The brochure describes it as a tour into pristine areas to see and experience the wildlife and history of the St. Johns River.
True enough, but to us it was a two-hour, 20-mile round trip escape into beauty and serenity on St. Johns River, one of the longest rivers in the world that flows north. Our boat was the Osprey, a 21-foot skiff, hosted by affable, knowledgeable Captain Ernie. We headed downriver toward Jacksonville where St. Johns empties into the Atlantic.
One of the prettiest and most tranquil stretches came when we swung off the main river into the several-mile-long waterway of Blue Creek, with the Ocala National Forest on one side and Lake Woodruff National Wildlife Refuge on the other.
No development marked the land, which gave us nostalgic insights as how it looked 100 years ago. It was overflowing with birds, wild life and tropical flowers. We even tracked a manatee.
We cruised just into the edge of Lake George -- Florida's second -argest lake, at 14 miles across -- before turning for home into St. Johns' main channel.
The channel swirled with boats, including a have-to-see-it-to-believe-it pontoon rig. Someone had mounted a bright red MG automobile on it, with all the controls transferred into the car's cockpit.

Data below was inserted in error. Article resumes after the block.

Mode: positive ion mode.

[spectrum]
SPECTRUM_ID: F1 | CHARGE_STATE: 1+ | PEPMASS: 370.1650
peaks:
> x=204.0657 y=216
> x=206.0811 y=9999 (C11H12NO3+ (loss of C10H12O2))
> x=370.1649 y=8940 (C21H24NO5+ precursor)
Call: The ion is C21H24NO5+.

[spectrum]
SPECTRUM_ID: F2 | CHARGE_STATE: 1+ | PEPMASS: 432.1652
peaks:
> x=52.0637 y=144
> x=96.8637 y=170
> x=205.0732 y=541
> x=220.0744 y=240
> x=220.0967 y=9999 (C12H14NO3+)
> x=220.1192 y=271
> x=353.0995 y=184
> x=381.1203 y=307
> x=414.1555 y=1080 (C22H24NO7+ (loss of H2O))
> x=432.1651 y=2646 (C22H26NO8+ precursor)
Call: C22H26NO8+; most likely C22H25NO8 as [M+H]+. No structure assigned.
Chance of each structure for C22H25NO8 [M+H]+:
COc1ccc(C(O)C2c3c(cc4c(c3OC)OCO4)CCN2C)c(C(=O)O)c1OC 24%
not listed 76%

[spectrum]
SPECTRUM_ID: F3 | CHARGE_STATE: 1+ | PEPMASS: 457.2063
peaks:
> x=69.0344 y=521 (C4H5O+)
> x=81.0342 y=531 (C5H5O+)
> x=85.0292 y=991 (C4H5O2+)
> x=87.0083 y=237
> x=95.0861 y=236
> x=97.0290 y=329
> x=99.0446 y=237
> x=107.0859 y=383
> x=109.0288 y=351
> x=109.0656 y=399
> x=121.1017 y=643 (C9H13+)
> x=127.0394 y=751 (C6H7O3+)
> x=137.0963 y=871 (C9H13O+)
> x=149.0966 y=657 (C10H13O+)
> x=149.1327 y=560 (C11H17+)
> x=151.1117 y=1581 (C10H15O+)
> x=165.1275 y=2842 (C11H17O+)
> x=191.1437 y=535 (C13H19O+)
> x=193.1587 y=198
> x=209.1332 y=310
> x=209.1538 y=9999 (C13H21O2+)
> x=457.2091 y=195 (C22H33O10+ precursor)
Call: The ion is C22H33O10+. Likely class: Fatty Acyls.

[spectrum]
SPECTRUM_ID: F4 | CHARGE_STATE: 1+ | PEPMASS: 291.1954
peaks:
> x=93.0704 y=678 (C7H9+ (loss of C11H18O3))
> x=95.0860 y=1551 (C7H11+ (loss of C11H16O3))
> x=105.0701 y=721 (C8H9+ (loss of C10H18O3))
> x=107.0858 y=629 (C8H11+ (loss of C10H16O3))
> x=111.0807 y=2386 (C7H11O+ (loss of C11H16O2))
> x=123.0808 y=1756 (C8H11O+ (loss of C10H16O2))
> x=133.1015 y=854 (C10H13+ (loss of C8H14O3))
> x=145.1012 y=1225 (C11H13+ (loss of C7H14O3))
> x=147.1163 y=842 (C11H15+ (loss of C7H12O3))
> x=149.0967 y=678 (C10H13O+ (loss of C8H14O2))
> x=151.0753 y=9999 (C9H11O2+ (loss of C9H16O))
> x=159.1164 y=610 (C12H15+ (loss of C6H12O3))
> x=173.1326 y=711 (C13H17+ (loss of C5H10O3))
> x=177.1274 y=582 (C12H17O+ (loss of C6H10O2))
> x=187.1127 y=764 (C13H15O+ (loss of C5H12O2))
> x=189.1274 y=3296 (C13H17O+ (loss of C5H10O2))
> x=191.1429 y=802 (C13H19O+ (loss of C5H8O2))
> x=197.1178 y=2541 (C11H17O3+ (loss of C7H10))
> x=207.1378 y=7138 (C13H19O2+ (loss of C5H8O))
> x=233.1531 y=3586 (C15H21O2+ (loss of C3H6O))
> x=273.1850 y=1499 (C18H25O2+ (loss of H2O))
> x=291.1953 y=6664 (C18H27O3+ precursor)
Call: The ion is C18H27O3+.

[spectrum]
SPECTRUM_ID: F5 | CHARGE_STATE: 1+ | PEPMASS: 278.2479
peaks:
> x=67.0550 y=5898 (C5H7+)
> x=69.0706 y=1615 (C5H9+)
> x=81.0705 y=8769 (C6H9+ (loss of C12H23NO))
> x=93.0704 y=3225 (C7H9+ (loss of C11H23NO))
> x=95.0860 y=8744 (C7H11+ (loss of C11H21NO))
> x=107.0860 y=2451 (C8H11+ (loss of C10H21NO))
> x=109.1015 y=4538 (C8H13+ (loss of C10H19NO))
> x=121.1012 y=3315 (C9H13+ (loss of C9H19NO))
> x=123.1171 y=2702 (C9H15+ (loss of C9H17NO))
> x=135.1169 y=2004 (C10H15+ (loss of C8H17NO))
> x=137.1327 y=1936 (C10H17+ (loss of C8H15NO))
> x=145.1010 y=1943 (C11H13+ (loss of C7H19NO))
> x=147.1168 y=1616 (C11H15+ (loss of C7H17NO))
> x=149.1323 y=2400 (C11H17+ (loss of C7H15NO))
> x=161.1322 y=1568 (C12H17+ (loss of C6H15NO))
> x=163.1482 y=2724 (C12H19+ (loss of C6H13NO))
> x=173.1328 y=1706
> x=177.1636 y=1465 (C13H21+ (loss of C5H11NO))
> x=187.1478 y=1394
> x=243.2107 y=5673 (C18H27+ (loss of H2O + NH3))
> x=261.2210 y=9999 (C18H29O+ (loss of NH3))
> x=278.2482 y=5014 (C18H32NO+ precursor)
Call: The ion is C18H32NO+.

When we arrived back at the docks, we were smiling and relaxed. And we’re already planning our next trip. Next time we'll go the other way, upriver to Lake Dexter and Hontoon Island.
Boats depart from the Blackwater Inn (55716 Front Street) in Astor. Other tours are available. For more information call 866-349-0674 or visit St. John’s River Tours.
This article was written by my father, Roger Hickok. He sent me a note about the boat tour he and my mother took to celebrate their 60th wedding anniversary. I thought it needed to be shared with visitors.